Formula One is as much about entertainment as it is about cold-blooded competition. That is why double points will be awarded for the final race this season, and that is why so many people are complaining about the lack of noise produced by the new hybrid V6 power units.
So far in 2014, there has been another element missing from the sport, one that straddles the line between the competitive and entertaining sides of the sport (even if not intentionally so). That element is Kimi Raikkonen.
He is not missing the same way he was when he decided to take the last two (or three—depending on how you view his first-corner accident in Abu Dhabi) races of the 2013 season off. No, the Iceman has lined up on the grid for the first three races this year, but he has not really been in those races.
His season started with a lacklustre outing in Australia, and two collisions with Kevin Magnussen compromised his races in Malaysia and Bahrain. His finishes so far—seventh, 12th and 10th—have left him with only seven points, good for 12th place in the Drivers' Championship.
Of course, Raikkonen, winner of 20 grands prix and the 2007 world championship, has not suddenly forgotten how to drive. His underpowered Ferrari, along with Magnussen, have played a large role in his poor results so far this year.
But those poor results hurt more than just Raikkonen. As one of the most popular drivers in F1, when he is the centre of attention it helps promote the sport. Whether he is "having a s**t" or taking a self-guided tour of Sao Paulo, Raikkonen has provided a lot of entertaining, refreshingly-candid moments for F1 fans.
Raikkonen is not the only driver to speak his mind whenever he feels like it, but he is certainly one of the best drivers to do so. The more successful a driver becomes, the less incentive there is for him to rock the boat, potentially upsetting the team and sponsors who make him rich.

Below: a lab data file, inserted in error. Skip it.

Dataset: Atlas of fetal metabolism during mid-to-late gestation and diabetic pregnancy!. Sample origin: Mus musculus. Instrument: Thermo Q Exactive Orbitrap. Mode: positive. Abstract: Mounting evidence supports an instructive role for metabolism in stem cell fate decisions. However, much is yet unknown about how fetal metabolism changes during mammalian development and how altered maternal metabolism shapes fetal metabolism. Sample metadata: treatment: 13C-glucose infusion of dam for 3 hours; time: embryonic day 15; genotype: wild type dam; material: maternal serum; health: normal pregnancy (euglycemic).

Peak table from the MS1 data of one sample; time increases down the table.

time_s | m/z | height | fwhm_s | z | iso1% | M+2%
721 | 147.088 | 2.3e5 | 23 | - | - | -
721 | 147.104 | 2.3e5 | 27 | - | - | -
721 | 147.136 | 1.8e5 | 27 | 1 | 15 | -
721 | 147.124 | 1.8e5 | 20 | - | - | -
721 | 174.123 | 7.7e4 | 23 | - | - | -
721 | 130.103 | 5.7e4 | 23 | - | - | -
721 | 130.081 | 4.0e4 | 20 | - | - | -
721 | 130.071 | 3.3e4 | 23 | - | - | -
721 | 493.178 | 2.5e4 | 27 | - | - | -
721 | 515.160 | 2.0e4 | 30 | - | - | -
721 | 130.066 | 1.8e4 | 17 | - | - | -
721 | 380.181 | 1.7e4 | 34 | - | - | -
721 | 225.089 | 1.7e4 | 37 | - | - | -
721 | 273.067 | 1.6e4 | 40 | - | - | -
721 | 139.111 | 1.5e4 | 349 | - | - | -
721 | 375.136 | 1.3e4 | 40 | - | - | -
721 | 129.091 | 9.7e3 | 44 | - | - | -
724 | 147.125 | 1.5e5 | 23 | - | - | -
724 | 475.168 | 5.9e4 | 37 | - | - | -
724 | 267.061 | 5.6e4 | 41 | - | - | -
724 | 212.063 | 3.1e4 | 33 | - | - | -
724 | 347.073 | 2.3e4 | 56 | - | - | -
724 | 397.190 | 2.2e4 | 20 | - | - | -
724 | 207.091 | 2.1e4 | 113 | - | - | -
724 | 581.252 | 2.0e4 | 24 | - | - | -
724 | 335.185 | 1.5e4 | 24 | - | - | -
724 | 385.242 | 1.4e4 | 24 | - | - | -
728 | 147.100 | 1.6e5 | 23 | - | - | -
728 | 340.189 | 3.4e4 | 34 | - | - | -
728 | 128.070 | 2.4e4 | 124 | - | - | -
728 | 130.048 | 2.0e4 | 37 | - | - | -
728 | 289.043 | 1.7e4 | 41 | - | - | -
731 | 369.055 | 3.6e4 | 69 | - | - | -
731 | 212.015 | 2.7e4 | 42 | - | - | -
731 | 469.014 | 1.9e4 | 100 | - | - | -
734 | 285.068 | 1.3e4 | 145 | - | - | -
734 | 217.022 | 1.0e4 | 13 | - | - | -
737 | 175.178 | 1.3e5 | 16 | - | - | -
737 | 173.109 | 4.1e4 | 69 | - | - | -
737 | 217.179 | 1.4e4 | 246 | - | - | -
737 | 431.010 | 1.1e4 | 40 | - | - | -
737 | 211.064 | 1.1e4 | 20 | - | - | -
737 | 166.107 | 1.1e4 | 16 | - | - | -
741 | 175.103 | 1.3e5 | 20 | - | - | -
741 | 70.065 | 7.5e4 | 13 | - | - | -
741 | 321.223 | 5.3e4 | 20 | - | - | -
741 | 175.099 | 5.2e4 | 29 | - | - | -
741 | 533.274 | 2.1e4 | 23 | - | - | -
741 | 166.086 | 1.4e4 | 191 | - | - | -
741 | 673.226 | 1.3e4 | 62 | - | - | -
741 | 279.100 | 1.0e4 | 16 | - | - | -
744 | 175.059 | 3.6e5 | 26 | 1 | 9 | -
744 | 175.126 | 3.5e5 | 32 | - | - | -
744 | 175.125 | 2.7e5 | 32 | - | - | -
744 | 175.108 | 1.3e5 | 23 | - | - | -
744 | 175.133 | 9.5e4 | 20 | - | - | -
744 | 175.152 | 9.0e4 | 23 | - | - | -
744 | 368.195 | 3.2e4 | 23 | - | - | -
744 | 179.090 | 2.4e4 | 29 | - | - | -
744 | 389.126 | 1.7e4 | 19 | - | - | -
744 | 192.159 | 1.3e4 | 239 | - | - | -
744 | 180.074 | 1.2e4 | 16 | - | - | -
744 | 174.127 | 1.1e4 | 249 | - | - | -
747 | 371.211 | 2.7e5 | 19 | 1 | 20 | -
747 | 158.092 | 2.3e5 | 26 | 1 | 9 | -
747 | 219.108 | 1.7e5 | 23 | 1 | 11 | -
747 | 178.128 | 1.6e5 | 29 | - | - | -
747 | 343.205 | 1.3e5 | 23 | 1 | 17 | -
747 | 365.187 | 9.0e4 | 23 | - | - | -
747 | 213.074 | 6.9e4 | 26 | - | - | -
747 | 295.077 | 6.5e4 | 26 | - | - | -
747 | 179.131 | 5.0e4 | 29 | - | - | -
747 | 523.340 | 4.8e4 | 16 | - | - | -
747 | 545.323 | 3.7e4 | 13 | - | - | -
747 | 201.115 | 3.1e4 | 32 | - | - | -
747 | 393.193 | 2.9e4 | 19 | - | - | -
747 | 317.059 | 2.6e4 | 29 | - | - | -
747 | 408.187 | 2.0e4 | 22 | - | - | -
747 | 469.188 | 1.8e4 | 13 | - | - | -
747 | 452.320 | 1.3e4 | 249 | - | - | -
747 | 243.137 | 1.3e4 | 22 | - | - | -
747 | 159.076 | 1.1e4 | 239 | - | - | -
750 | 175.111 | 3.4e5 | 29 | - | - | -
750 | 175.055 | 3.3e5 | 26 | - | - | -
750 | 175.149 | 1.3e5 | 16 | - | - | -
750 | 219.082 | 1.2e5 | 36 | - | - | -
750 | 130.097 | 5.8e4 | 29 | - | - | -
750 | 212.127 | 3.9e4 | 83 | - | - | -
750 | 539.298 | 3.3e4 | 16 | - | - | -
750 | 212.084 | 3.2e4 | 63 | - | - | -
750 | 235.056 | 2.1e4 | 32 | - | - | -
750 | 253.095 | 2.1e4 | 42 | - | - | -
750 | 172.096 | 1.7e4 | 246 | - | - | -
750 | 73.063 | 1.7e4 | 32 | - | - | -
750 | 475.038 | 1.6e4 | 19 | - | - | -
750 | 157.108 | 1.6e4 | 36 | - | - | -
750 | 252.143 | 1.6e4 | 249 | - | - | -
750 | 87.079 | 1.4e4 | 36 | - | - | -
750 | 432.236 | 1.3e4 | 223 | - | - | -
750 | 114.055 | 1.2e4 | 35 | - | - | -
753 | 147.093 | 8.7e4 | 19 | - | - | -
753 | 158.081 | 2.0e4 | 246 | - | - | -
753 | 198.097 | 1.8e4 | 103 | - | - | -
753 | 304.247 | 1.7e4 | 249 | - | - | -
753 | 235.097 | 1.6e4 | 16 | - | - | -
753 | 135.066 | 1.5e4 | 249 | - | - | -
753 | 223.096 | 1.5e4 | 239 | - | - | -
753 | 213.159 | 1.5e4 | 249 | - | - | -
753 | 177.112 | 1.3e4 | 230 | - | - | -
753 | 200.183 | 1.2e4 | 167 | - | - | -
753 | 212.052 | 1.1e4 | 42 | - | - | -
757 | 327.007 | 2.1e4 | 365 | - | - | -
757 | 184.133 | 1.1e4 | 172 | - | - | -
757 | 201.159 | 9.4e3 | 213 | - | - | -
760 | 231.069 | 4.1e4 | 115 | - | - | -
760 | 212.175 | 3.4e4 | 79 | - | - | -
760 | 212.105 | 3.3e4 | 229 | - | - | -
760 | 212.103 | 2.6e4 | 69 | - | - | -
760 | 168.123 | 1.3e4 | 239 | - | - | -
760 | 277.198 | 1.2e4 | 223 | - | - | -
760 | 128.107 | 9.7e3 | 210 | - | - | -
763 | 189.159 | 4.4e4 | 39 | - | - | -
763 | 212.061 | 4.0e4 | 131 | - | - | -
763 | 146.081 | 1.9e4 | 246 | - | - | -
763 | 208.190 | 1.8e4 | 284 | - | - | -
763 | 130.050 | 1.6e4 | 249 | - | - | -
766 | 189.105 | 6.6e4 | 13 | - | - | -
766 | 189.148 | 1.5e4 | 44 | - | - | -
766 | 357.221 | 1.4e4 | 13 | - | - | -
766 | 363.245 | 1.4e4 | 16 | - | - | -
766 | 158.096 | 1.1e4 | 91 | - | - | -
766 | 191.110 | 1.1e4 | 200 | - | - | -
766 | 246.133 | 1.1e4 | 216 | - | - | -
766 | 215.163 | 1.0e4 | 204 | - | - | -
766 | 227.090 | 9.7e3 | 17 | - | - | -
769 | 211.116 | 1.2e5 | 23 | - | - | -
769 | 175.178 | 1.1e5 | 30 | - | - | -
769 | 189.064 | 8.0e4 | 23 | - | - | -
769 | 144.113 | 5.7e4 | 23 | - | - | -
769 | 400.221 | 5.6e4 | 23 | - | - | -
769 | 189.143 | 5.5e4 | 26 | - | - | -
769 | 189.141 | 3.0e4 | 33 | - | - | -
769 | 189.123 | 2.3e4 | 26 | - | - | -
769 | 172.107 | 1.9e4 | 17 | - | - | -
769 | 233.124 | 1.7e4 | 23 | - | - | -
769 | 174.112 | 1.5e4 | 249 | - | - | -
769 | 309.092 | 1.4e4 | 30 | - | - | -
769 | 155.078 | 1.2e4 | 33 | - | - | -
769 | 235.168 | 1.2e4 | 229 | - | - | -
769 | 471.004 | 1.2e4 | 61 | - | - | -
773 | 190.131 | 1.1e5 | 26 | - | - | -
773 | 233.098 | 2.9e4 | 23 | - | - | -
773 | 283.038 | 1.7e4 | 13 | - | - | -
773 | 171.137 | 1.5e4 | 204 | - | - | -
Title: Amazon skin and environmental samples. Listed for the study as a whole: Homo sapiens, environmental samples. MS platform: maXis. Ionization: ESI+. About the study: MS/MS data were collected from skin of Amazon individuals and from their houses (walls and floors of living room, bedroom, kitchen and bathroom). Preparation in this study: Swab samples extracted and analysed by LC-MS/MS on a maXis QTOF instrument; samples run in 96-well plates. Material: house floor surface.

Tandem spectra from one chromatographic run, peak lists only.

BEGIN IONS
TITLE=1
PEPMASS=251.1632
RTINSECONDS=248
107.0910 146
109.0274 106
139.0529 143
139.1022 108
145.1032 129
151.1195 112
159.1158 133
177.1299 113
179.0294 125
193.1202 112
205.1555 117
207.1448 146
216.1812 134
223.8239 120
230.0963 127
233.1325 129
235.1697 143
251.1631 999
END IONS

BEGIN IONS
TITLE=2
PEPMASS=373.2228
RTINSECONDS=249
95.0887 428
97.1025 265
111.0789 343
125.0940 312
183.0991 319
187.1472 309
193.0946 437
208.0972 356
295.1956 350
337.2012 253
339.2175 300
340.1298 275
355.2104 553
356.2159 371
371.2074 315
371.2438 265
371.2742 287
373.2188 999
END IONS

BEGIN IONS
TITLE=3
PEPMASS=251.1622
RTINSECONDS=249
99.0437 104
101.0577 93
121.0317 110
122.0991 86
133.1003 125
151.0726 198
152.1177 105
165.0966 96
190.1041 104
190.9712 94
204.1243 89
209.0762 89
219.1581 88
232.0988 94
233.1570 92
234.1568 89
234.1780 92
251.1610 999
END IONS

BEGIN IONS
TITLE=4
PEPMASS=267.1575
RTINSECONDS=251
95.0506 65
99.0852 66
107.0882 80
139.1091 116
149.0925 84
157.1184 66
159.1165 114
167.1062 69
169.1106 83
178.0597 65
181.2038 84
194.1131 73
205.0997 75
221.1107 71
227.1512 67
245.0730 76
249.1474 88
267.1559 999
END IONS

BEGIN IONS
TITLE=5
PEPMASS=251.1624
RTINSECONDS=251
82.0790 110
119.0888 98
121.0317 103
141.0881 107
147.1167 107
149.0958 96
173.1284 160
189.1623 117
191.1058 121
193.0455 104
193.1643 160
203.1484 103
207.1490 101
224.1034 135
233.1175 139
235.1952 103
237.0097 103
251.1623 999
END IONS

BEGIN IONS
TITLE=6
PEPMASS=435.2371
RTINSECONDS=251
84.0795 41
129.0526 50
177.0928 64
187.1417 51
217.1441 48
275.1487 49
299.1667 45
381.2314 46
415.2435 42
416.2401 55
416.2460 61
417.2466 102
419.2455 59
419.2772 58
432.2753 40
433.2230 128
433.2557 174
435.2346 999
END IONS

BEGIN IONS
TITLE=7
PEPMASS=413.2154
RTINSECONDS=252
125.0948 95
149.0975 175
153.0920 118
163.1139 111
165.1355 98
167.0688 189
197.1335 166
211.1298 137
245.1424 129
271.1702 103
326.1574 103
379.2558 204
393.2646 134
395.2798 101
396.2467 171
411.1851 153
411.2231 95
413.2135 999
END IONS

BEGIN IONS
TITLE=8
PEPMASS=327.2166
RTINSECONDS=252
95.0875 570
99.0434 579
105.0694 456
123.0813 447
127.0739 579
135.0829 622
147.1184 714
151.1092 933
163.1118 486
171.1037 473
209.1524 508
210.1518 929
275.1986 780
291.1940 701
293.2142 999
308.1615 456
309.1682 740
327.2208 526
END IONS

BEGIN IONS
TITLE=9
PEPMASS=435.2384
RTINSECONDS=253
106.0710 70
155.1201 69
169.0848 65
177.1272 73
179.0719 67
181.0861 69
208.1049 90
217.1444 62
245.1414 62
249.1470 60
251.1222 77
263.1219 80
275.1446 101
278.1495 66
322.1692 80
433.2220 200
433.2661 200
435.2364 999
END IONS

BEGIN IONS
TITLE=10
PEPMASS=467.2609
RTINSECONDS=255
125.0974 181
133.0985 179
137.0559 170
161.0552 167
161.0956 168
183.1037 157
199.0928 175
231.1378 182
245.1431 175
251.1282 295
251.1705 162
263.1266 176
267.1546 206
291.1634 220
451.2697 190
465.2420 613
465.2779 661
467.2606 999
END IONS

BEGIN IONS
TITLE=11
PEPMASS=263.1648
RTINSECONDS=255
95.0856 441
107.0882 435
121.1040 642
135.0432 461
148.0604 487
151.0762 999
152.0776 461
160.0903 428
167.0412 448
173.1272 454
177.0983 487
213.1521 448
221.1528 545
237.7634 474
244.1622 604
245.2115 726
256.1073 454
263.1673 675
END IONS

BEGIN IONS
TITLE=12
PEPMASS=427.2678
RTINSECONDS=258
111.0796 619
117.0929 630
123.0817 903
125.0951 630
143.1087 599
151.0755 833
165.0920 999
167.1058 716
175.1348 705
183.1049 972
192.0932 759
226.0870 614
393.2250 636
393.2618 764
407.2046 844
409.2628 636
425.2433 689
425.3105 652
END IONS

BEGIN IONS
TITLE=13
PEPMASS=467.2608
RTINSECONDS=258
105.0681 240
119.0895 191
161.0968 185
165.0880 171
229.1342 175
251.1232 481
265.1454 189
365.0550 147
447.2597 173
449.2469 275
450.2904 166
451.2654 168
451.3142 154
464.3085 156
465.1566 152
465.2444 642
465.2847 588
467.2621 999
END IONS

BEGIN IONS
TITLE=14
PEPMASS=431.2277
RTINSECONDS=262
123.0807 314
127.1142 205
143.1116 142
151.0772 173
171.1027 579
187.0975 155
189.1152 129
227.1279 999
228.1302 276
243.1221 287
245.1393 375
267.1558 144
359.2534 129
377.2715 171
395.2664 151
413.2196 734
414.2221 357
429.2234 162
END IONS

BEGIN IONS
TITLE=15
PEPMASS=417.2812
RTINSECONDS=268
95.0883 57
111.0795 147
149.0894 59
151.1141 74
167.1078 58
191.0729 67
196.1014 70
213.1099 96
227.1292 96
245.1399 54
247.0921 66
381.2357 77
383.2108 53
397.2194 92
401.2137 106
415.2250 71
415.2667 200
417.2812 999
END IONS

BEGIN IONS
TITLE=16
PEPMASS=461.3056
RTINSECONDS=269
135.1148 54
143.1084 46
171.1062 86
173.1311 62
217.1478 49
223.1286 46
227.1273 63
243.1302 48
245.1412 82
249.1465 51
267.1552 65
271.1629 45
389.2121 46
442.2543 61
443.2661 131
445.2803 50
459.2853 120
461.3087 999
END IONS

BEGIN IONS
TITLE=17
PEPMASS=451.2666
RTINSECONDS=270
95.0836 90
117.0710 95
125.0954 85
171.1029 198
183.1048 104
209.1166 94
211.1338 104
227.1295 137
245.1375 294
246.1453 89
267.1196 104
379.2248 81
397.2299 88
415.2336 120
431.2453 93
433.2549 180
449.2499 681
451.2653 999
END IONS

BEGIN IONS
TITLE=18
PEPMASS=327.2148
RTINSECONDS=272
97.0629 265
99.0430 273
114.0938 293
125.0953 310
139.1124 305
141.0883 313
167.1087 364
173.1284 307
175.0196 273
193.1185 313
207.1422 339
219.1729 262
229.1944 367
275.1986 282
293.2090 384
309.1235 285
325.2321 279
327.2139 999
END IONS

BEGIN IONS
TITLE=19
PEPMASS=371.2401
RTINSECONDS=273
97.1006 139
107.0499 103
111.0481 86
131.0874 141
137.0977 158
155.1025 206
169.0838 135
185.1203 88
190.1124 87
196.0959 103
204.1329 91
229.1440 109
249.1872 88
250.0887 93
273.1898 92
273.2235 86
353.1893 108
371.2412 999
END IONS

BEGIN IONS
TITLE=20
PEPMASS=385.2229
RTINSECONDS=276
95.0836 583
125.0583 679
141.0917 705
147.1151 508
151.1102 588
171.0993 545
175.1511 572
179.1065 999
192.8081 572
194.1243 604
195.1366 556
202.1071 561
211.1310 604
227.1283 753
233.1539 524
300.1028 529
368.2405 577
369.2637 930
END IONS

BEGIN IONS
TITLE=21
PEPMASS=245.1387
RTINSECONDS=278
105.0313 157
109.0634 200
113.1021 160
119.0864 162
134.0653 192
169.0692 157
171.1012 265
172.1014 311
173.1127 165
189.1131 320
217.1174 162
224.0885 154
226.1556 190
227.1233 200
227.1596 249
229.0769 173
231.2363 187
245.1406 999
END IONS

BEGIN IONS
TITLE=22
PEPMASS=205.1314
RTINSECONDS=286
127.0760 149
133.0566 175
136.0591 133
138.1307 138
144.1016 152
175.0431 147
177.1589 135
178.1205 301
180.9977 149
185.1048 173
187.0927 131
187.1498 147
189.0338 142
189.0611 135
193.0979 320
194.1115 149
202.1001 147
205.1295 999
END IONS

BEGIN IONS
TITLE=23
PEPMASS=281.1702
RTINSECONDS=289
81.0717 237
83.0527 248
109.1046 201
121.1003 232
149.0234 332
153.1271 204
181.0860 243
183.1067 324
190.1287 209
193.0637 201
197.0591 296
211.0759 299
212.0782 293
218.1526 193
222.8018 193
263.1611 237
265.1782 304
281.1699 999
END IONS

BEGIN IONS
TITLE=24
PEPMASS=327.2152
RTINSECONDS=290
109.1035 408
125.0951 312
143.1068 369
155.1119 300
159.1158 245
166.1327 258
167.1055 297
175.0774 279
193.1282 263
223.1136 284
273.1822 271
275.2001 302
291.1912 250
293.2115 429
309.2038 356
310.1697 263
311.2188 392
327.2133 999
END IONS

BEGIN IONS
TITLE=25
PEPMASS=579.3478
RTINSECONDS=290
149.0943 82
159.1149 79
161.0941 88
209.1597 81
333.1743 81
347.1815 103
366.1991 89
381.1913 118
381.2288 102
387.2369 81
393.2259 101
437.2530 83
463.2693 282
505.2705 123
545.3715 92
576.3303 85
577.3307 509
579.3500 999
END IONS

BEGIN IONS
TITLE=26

That is why it is so disappointing, with Raikkonen's career likely nearing its end, to see him stuck in the midfield, frustrated with his team, his car and himself.
It's much better to have him fighting for victories and dishing out his laconic humour than listening to him complain about another poor performance in his inexplicably (considering the size of Ferrari's budget) slow car.
Aside from the Iceman's missing character, fans are also being cheated out of a potentially all-time classic duel between two world champion teammates. Raikkonen and Fernando Alonso were supposed to be one of the star pairings of the season. Instead, their position has been usurped by Mercedes' Lewis Hamilton and Nico Rosberg.
This weekend in China, things do not seem to be getting any better for Raikkonen. He completed only one lap during the first free practice session while Alonso topped the timesheet. In the second session, the Finn completed 25 laps, but his best time was nearly a second slower than his teammate's.
Even with new team principal Marco Mattiacci at the helm, it is difficult to see Ferrari making significant gains in the short-term relative to Mercedes, Red Bull and even the Mercedes power unit customers.
The appeal of F1 is the chance to see the best drivers in the world racing in the best cars. Right now, though, two of the best drivers—and one of the best characters—do not have anything close to the best car.
For the sake of the sport—and for the sanity of millions of tifosi around the world—hopefully that will change.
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